Agulhas Wine Triangle

Wine Trailblazer: Pierre Rabie of The Giant Periwinkle

Written by Malu Lambert.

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While recently exploring the windswept Agulhas Wine Triangle, the southernmost wine region in Africa, I happened upon the mesmerising wines of Pierre Rabie. His range The Giant Periwinkle began as a garagiste concern with Rabie juggling his commitments as an advocate practicing in Cape Town, while making the wines in various rented spaces using Agulhas fruit. Though still practicing law he has now established a home for the brand in partnership with friends Karen van Helden and Robert Stelzner, who purchased a small farm just outside of Baardskeerdersbos, nearby to Elim with three-hectares of vineyards, a cellar and tasting room.

Walking up to the latter on my trip there, the A-frame building was all white angles pointing to the sky, it seemed to be made of paper – light but acute, a physical manifestation of Rabie’s approach to winemaking. He’s not only learnt to embrace the high natural acidities of the area’s fruit, but he also uses the acid as a structural component. He’s an architect of light.

The approach in the cellar is non-interventionist, a hands-off philosophy that allows the singular nature of this salt-and-sun drenched terroir to shine emphatically through in the wines, his Sauvignon Blancs in particular.

“The grapes from Agulhas generally have very high natural acidities as well as very low pHs, which gives the wines that distinctive freshness and age-worthiness,” shared Rabie while pouring us glasses of The Giant Periwinkle Blanc Fumé 2018. The wine was a living thing, a chorus of bright citrus veiled in a hint of smoke from the wine spending five months in a 1000-litre flexcube with new Russian oak inserts.

“Acidity brings freshness and vibrancy. I have learnt to work with it, to not only give life and energy, but also to act as a backbone in my wines.”

With intelligent marine-coloured eyes and a relaxed, amiable personality, Rabie says he grew up here and has been exploring the Agulhas plains and coastline since he was 11-years-old.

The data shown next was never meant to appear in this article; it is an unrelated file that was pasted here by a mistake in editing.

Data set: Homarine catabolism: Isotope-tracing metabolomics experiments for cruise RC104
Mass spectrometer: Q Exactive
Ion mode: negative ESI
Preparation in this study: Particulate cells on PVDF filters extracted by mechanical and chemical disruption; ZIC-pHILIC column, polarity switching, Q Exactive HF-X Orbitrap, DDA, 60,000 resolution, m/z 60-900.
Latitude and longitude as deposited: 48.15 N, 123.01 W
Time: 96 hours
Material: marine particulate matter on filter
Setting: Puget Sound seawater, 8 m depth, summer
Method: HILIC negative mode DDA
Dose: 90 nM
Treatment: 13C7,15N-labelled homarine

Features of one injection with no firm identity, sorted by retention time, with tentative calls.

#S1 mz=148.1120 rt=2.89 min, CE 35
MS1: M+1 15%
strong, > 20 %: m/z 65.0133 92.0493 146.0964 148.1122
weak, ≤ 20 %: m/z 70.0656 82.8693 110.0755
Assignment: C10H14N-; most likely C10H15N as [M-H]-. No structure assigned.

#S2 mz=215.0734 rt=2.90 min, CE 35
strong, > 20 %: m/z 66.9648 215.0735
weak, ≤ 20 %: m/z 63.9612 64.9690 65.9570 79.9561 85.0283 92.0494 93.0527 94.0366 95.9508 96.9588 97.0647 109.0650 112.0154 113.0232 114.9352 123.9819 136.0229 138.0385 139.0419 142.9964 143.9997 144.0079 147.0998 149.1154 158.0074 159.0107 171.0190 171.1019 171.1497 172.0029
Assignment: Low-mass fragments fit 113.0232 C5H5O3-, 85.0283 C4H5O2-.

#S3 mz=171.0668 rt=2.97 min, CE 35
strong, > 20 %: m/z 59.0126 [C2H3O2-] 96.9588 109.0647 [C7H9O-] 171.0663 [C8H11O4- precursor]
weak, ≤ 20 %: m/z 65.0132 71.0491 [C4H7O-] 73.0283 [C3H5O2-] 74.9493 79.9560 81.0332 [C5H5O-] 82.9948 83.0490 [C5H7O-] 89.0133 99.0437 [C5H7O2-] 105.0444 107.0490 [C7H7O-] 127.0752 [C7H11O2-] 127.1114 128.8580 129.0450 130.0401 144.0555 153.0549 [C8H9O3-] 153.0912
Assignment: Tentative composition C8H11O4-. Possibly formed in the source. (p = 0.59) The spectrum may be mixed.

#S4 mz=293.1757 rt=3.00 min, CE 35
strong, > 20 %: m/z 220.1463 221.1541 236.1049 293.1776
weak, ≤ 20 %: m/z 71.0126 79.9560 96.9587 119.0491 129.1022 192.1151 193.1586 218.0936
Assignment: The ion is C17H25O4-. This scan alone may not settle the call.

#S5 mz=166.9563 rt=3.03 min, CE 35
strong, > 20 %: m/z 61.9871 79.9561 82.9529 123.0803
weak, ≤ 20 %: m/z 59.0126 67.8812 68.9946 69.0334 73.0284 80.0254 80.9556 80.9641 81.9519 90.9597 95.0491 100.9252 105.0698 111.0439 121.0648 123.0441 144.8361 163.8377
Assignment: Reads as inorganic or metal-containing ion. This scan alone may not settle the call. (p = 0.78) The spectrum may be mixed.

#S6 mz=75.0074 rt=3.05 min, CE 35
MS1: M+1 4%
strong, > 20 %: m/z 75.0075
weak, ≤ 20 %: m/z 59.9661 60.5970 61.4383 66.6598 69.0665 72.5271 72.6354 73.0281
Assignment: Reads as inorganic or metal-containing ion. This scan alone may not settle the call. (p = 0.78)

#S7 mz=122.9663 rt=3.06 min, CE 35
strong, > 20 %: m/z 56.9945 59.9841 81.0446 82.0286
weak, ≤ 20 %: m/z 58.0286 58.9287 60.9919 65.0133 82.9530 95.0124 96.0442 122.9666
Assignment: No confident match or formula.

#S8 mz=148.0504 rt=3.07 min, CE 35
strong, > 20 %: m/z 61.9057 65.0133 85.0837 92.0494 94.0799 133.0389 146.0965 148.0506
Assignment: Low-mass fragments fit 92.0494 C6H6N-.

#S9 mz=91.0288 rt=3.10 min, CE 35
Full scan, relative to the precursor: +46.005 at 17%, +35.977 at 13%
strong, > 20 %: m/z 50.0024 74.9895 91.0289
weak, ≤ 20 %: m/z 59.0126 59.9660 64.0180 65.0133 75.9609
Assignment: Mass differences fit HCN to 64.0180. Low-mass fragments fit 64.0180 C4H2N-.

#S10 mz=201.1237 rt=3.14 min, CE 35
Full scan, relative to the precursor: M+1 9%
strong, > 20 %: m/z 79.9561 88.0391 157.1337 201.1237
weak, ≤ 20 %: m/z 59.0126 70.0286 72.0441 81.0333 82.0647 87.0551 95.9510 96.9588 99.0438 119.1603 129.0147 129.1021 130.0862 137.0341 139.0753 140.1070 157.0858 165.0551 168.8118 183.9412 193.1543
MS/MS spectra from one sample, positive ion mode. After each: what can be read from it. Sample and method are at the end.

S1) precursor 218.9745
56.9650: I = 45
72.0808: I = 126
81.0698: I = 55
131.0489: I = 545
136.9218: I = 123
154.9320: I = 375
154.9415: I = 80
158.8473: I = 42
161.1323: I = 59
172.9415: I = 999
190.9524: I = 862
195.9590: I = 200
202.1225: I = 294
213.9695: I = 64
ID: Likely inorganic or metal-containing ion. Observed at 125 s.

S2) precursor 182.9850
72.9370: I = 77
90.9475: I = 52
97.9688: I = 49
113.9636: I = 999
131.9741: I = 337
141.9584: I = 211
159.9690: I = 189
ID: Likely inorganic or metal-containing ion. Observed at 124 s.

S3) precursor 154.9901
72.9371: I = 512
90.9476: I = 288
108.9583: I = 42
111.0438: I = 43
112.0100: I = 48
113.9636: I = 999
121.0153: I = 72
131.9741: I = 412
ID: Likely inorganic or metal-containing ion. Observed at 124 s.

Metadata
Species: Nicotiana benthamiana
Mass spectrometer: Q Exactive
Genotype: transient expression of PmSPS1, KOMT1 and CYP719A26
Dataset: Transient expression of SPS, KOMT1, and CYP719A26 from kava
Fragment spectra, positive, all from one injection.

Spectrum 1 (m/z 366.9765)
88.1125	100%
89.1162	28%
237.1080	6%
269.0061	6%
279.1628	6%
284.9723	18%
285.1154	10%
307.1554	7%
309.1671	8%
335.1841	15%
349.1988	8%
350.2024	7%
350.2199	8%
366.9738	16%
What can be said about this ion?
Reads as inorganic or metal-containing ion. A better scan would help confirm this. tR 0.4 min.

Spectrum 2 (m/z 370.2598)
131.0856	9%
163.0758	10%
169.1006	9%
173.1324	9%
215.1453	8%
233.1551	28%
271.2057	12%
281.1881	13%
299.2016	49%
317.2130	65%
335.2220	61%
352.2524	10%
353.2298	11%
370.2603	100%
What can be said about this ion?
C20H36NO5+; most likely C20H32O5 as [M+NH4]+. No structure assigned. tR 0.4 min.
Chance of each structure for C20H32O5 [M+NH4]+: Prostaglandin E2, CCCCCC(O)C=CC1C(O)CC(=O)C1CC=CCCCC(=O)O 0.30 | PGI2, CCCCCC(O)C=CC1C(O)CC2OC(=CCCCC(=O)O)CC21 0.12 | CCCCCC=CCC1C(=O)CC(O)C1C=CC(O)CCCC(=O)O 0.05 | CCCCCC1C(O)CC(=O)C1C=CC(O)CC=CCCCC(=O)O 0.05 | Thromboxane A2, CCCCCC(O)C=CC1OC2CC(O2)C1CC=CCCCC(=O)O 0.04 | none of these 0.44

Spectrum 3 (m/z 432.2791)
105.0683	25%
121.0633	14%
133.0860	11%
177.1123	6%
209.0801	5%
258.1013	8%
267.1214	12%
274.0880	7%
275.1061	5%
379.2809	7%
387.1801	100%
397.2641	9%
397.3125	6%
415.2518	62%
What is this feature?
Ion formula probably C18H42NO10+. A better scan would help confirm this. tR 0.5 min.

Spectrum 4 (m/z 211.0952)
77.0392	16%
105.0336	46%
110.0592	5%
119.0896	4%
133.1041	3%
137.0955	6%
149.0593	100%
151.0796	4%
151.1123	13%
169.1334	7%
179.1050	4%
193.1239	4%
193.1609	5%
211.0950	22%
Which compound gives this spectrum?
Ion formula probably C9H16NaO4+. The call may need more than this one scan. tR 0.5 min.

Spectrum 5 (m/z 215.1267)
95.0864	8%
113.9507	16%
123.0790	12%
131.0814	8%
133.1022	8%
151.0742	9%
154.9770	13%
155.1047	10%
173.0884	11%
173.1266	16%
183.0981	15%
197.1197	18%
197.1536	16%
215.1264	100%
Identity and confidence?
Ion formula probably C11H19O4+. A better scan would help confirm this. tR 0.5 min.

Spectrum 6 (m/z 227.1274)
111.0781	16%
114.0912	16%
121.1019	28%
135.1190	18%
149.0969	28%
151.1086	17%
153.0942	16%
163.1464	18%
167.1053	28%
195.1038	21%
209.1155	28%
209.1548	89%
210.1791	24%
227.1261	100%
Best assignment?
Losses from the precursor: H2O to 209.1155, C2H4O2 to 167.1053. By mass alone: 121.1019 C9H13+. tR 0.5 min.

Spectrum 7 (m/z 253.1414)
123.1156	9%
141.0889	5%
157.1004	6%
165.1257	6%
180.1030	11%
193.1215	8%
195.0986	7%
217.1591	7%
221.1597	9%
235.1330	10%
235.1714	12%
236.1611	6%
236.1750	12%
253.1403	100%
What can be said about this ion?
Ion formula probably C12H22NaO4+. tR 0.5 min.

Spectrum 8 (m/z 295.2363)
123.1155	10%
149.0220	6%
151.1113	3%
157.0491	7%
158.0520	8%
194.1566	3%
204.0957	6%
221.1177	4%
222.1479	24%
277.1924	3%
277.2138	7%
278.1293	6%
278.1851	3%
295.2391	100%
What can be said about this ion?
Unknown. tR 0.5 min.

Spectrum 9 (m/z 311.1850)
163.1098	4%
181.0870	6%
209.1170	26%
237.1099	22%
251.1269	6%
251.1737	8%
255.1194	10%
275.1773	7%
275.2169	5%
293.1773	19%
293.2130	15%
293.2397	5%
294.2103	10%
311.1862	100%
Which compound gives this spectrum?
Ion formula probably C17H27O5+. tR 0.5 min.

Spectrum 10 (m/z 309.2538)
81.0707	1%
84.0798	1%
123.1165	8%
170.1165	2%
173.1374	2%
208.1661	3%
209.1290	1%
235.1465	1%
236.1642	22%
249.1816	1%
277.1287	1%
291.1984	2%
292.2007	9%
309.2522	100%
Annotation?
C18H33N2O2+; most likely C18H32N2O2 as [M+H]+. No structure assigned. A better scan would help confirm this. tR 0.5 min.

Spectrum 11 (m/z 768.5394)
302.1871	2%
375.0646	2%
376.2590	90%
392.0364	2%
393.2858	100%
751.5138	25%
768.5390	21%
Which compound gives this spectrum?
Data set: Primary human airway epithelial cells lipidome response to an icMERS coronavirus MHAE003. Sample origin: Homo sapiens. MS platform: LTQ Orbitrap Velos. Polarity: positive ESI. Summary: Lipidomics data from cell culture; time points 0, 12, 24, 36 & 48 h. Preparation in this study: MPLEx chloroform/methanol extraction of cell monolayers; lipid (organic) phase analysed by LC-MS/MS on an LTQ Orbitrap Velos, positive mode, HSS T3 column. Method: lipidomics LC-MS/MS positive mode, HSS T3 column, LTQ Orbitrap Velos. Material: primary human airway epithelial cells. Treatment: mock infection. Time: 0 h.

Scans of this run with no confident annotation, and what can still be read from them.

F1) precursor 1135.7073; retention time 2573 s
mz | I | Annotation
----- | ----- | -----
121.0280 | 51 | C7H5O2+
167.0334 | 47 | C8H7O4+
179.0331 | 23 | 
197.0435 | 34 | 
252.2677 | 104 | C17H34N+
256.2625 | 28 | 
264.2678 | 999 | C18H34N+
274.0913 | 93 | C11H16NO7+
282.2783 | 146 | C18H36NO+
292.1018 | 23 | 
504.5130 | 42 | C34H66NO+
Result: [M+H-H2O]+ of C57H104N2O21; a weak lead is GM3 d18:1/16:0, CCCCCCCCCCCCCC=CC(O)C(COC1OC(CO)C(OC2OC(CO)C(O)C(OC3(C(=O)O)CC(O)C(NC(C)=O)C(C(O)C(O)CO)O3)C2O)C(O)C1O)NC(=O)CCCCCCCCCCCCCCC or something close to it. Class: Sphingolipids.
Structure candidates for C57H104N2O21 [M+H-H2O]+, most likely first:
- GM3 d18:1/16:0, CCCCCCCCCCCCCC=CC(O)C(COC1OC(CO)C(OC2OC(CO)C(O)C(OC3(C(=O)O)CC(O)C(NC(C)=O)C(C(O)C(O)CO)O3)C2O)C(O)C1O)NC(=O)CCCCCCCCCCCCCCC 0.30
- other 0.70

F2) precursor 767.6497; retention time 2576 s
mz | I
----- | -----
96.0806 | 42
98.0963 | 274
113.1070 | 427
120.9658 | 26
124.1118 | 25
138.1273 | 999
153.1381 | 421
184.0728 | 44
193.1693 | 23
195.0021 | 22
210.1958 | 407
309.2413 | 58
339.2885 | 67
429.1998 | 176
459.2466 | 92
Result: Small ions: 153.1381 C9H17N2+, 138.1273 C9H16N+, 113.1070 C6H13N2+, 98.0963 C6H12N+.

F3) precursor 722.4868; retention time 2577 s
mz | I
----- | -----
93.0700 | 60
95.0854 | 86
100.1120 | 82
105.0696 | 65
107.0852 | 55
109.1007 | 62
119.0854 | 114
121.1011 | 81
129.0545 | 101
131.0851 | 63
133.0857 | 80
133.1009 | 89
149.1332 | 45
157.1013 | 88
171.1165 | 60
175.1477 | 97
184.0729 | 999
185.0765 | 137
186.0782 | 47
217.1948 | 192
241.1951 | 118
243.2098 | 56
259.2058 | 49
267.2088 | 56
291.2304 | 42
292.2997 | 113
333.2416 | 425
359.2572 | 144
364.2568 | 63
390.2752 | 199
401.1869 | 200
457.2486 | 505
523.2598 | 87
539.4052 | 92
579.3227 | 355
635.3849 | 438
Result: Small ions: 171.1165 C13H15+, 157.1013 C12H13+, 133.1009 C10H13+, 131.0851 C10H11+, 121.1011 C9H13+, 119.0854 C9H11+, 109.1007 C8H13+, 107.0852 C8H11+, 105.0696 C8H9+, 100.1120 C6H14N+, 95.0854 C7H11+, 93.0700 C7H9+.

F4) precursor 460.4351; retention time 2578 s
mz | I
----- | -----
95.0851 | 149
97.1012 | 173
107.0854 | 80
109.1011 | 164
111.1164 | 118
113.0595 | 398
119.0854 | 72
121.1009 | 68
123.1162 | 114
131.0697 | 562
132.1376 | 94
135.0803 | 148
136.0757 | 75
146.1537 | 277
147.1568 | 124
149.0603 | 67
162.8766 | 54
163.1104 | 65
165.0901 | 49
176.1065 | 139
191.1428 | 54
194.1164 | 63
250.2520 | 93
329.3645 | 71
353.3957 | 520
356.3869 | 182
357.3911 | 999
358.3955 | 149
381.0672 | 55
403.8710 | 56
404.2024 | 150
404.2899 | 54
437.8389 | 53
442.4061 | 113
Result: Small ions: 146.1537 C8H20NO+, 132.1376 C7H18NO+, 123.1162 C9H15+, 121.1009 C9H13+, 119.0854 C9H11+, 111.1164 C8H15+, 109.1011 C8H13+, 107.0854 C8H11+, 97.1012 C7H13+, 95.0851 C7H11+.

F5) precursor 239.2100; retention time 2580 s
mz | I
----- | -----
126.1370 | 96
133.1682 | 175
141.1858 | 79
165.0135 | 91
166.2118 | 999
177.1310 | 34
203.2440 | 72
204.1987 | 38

“While my parents were building our house in nearby Bredasdorp we stayed in my uncle’s house in Cape Agulhas. Those months were magical. I remember going fishing every summer afternoon and even some winter afternoons in the rapidly fading light. I knew every octopus hiding place on the stretch of coast from Spookdraai to the Soldate Poel. I could show you the spots where you could catch galjoen, blacktail or musselcracker. I lived for of the sea.”

It was this passion for the rugged stretch of coast of his boyhood that inspired The Giant Perwinkle project. “I went diving one afternoon at Suiderstrand and I saw about 20 Giant Periwinkles [known locally as alikreukel] in one crevice. I thought that ‘The Giant Perwinkle Wines’ had quite a nice ring to it.  I then needed a cellar to make the wine in. Johan de Kock the erstwhile owner of Zoetendal Winery in Elim took me in and taught me a lot about winemaking.  This is also where I came to know and fall in love with the vineyards of Cape Agulhas.”

The wines themselves are also influenced by the area, from the ‘Baardskeerder’ the legend of the beard-cutting spider after which the village is named, to the super-fresh Wind Scorpion Sauvignon Blanc, and the deft light reds, The Sun Spider Pinotage is worth seeking out.

His love for the region is more than apparent. There are Perwinkle shells dotted about the tasting room as well as books and posters that celebrate the marine life and history of the area.

Like much of the region’s Sauvignon Blancs, Rabie’s wines have a distinct saltiness. I asked him where he thinks this characteristic comes from, the cool Sauvignon limpid and pearlescent in my glass.

“While my vineyards are close to the ocean, I don’t believe that this is the true or even only reason for the saltiness one generally picks up the Sauvignon Blanc.  I think it has to do with more factors such as the high natural acidity and the low pH as well as the long hang time of the grapes as they ripen and the soil types we have.  I’ve found wines with higher acidity and lower pHs often have descriptors of “oyster shell”, “sea shell”, “flintiness “and “minerality”.”

Father to Stella (6) and Pierre-Jacques (9), Rabie splits his time between the Cape Town CBD and De Kelders. “This way I can cater for both my jobs.”

When not in chambers or the cellar you’ll find Rabie fishing and diving. “Afterwards I enjoy cooking the fare I was privileged enough to source, doing so while drinking wines with personality and soul.”

What’s next for this academic, philosopher and sea-born winemaker? “I started a second brand called Koueberg Wines in 2020.  I use grapes from our neighbouring farm Lomond and I only bottle the wines in magnums to emphasise their age-worthiness.

The Koueberg project has given me the opportunity to understand our area better and to work much closer with two other winemakers in the region, Hannes Meyer and Trevor De Ruisé.  I love working with Hannes and Trevor and would love for the three of us to collaborate to make a Blanc Fumé that ‘channels the light’.”